The relationship between property rights and trade specialization is examined for developing and developed countries using panel data analysis. Property rights is measured using the international property rights index while trade specialization is measured using the comparative advantage index. Cross country differences in property rights are hypothesized to lead to differences in trade specialization. Based on the argument that a weak protection of natural resources implies greater trade in resource-intensive goods, developing countries with less defined property rights are hypothesized to have a comparative advantage in resource-based exports while countries with more defined property rights will not have an advantage in resource-intensive goods. Evidence suggests that developing countries with weaker environmental protection index but are rich in natural resources do specialize in the trade of resource-intensive goods. The finding suggests that institutional frameworks to increase the stringency of environmental protection of resources may be needed to diversify exports away from the trade of resource-intensive goods.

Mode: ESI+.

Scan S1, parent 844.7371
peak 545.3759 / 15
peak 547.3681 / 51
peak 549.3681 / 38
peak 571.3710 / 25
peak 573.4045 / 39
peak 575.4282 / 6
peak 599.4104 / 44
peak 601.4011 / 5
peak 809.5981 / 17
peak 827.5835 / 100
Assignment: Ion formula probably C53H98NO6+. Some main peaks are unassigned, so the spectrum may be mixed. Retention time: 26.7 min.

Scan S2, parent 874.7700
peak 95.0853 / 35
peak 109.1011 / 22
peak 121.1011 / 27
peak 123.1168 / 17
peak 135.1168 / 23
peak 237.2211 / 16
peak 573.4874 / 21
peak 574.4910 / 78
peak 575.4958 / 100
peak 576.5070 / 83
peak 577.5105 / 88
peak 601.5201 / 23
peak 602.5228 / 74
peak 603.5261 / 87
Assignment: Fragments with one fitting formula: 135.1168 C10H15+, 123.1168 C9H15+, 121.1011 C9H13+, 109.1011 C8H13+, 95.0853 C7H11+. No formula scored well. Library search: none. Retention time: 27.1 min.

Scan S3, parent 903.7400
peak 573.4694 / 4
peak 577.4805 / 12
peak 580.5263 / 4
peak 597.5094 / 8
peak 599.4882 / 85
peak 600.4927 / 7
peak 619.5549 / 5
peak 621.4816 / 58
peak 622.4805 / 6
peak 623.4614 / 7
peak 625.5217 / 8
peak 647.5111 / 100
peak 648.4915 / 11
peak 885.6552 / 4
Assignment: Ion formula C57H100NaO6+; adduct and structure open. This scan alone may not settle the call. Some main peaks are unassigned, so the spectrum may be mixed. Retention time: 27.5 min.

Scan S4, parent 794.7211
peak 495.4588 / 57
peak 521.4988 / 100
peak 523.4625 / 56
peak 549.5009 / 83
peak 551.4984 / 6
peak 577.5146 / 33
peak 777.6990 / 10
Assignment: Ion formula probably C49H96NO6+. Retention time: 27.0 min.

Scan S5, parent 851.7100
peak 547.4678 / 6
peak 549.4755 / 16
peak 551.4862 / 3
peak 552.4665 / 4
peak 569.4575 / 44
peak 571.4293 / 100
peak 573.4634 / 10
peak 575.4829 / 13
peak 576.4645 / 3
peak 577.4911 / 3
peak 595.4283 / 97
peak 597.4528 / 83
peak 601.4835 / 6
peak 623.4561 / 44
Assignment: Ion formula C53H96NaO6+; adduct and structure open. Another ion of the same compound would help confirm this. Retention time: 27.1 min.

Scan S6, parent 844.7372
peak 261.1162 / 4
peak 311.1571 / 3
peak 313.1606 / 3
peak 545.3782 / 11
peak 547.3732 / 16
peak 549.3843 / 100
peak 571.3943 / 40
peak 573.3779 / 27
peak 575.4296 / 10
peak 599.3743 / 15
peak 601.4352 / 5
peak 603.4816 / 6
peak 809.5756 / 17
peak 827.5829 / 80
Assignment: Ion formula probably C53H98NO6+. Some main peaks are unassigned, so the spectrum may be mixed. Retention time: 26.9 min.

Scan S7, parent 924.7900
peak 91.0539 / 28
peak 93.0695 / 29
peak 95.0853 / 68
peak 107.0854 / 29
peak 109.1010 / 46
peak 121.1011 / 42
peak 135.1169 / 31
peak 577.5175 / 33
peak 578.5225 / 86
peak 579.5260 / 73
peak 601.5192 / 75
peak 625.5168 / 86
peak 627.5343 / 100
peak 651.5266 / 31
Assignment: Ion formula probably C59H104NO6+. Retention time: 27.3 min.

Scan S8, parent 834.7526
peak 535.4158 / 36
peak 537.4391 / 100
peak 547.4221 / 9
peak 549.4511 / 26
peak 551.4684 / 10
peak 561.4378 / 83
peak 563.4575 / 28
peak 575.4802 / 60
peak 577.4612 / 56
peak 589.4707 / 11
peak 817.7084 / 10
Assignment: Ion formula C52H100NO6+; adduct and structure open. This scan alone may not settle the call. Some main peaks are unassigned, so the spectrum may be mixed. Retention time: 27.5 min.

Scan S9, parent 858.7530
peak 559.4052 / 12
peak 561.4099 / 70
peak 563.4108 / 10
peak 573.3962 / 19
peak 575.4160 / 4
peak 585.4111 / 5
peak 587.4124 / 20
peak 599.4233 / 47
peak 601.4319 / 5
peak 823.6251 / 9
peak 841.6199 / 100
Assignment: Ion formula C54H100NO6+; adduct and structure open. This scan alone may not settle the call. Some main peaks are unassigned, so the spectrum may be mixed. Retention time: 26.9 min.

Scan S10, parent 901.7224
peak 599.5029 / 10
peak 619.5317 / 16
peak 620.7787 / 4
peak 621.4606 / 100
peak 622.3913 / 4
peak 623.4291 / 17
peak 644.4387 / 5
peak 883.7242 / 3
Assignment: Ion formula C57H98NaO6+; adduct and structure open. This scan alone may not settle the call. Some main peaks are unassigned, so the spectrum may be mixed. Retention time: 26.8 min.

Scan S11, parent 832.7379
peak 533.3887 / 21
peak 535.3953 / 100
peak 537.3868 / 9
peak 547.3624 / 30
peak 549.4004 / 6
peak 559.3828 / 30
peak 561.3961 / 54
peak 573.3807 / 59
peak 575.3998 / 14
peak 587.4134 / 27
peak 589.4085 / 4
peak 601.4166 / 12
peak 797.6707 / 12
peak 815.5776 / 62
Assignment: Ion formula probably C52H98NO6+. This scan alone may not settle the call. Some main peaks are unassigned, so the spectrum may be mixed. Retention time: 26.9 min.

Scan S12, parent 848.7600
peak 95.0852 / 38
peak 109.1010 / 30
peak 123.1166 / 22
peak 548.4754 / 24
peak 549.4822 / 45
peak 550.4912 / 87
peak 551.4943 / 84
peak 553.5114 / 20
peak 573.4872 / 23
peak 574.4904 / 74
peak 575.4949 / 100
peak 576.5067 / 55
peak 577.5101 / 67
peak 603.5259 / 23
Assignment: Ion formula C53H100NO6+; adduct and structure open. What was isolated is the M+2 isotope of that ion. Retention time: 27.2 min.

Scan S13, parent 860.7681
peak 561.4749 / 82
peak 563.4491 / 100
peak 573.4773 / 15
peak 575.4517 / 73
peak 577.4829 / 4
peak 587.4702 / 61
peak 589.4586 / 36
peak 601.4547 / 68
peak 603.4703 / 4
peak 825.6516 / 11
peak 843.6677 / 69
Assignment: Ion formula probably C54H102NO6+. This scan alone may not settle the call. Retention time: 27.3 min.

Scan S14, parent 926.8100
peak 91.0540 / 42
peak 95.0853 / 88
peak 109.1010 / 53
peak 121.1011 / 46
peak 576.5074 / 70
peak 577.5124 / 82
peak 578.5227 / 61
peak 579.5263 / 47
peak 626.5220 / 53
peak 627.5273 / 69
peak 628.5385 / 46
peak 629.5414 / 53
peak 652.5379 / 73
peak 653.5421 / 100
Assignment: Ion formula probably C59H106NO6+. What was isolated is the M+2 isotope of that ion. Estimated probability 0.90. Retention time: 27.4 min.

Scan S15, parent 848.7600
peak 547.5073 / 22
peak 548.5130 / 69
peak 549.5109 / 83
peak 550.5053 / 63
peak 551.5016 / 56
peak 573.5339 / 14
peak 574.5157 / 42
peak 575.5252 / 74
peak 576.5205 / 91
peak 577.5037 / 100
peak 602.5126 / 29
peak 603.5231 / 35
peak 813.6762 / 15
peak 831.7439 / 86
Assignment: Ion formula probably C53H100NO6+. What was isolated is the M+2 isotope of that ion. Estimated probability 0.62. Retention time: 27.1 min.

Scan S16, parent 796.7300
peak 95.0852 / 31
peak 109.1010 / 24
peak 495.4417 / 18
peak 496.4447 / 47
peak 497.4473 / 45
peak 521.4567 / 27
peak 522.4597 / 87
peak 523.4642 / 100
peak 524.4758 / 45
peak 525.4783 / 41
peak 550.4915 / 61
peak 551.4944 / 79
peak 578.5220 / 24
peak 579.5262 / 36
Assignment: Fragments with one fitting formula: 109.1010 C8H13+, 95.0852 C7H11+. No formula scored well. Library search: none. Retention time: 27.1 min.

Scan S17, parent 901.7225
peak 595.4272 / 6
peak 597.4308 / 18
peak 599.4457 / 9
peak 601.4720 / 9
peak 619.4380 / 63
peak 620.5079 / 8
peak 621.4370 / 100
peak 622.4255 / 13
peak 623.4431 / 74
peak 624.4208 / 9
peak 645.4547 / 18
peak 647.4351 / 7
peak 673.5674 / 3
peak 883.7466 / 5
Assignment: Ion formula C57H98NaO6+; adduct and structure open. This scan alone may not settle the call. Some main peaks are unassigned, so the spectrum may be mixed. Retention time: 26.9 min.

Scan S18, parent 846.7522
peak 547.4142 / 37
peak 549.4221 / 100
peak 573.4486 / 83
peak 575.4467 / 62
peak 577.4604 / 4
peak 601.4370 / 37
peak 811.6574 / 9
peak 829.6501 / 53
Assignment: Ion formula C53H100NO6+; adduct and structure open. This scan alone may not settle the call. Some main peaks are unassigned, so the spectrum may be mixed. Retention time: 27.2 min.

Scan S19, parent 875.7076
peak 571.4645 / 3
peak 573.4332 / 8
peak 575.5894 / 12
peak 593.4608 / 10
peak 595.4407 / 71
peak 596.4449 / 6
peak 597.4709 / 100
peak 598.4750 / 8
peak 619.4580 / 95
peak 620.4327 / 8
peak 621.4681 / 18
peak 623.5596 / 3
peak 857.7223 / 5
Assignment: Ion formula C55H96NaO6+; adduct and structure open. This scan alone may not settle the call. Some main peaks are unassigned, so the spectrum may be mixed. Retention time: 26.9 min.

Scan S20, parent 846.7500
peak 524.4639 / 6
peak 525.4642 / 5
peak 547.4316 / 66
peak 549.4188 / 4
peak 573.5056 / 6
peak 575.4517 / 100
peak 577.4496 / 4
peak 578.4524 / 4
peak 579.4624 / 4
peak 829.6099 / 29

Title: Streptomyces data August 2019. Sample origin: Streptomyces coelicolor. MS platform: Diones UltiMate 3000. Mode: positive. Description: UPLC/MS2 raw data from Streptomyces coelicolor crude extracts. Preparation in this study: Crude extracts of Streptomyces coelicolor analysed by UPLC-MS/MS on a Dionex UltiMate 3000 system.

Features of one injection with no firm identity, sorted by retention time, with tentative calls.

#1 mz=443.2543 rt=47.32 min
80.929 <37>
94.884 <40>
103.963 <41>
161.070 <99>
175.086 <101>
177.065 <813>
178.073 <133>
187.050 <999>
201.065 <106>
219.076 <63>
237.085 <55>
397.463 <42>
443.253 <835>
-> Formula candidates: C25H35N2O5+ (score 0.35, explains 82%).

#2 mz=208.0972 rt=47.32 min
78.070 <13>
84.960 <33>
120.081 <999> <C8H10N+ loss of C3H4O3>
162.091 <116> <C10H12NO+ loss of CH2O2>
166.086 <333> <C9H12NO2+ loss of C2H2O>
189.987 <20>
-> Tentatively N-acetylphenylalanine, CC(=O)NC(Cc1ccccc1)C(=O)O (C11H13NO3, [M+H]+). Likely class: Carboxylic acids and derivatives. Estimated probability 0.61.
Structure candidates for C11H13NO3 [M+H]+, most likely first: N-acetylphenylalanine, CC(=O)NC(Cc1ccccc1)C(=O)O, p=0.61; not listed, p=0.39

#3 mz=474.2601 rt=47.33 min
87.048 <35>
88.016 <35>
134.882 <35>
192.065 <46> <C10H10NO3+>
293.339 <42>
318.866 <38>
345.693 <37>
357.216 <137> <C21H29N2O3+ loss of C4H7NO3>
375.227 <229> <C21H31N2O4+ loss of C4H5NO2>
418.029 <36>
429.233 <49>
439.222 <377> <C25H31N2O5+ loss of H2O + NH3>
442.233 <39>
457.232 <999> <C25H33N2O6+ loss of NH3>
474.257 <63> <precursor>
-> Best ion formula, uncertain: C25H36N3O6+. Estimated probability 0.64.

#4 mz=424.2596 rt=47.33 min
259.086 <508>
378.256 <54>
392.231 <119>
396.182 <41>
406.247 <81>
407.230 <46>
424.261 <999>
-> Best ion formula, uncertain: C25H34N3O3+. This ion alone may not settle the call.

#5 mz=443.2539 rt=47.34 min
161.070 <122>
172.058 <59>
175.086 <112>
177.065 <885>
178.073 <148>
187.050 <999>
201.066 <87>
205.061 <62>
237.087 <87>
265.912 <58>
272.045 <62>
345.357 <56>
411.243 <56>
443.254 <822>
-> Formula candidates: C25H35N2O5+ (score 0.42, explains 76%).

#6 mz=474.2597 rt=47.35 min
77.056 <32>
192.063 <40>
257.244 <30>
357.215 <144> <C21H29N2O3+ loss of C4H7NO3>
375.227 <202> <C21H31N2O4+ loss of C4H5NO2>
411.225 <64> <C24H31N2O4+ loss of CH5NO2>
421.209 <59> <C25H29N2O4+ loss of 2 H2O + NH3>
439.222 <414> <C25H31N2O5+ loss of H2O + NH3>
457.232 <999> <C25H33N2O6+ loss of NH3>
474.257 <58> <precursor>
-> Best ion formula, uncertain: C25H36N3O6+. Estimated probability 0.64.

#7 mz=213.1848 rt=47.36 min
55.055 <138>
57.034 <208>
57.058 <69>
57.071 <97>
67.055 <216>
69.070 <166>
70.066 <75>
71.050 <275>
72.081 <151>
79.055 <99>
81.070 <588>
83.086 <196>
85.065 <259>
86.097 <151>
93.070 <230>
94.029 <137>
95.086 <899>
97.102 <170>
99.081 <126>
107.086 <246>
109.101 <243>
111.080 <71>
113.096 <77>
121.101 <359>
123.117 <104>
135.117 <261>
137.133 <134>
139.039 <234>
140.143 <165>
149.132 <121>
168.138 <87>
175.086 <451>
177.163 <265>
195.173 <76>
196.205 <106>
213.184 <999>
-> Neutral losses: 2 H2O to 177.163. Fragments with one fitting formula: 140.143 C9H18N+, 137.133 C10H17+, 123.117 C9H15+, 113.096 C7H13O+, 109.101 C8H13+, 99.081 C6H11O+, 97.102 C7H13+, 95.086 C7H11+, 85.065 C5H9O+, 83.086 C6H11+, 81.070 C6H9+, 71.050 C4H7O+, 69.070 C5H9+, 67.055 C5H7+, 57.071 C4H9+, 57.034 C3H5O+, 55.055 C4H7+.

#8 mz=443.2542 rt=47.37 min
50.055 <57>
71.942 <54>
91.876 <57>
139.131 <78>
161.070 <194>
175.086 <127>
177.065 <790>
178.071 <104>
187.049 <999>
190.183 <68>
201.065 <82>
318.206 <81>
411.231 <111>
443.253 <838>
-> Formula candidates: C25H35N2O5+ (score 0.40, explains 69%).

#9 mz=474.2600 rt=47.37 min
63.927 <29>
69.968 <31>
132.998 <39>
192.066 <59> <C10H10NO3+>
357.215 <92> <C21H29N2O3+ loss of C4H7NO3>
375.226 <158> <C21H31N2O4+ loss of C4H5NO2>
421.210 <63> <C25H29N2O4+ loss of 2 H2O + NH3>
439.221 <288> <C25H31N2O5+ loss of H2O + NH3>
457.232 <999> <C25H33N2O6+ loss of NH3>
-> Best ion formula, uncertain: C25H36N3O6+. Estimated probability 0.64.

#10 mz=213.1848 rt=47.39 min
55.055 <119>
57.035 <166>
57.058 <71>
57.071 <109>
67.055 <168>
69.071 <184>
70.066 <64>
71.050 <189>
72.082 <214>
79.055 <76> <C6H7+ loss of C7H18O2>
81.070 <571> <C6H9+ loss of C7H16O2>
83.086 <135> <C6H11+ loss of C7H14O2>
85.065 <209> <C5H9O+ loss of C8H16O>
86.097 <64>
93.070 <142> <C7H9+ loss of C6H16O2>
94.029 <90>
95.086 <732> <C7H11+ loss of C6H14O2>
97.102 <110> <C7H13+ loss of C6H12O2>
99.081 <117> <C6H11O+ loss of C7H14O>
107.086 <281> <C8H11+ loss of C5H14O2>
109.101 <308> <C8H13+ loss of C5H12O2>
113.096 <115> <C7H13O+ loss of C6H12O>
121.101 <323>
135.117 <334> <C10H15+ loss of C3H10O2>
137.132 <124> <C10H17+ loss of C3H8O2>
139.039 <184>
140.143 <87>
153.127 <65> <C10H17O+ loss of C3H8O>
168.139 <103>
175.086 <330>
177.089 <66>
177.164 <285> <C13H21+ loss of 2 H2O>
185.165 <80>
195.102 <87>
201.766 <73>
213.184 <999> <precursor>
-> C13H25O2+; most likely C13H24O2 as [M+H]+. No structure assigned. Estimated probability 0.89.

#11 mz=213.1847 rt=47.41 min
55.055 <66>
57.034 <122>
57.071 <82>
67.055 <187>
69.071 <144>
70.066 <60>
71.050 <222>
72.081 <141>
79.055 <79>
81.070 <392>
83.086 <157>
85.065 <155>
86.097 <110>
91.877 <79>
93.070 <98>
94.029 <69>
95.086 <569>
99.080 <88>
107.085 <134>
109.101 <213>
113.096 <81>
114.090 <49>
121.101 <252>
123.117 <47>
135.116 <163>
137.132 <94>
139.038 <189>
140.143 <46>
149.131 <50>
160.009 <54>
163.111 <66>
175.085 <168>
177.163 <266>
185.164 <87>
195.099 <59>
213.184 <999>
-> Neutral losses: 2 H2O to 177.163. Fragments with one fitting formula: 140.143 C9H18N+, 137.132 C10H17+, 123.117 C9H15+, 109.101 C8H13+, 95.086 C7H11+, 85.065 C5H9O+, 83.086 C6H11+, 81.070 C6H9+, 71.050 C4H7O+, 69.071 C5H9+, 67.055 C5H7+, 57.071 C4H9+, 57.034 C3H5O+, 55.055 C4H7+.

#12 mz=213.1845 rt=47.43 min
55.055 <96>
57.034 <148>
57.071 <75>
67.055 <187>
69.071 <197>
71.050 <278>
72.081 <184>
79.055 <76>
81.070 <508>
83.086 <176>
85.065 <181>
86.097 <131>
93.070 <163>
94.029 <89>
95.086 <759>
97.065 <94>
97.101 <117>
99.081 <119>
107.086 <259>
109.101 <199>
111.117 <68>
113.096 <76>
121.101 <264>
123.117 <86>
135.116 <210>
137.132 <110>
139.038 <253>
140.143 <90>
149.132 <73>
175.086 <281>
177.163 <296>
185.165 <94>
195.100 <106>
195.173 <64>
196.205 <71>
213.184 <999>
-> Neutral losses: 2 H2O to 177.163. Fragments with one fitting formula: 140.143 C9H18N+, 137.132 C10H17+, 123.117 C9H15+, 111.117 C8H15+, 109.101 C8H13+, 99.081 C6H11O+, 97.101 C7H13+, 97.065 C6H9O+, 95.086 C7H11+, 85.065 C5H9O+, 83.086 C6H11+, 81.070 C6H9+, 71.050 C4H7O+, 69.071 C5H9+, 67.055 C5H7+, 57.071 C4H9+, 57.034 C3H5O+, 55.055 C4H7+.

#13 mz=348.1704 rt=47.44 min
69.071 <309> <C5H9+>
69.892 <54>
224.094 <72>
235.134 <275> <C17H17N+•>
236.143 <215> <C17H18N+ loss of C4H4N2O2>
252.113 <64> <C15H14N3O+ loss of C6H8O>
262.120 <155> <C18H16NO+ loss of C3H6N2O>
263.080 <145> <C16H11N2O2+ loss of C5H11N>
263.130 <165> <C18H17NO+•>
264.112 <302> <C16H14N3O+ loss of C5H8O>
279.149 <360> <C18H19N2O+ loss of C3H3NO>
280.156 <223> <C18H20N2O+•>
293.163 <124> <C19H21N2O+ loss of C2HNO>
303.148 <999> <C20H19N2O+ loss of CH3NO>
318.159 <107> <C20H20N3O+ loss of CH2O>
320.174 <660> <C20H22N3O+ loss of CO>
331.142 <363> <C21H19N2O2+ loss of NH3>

Keywords: environmental protection, panel data, renewable resources, trade specialization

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77 Foreign Direct Investment, International Trade and Environment in Bangladesh: An Empirical Study

Authors: Shilpi Tripathi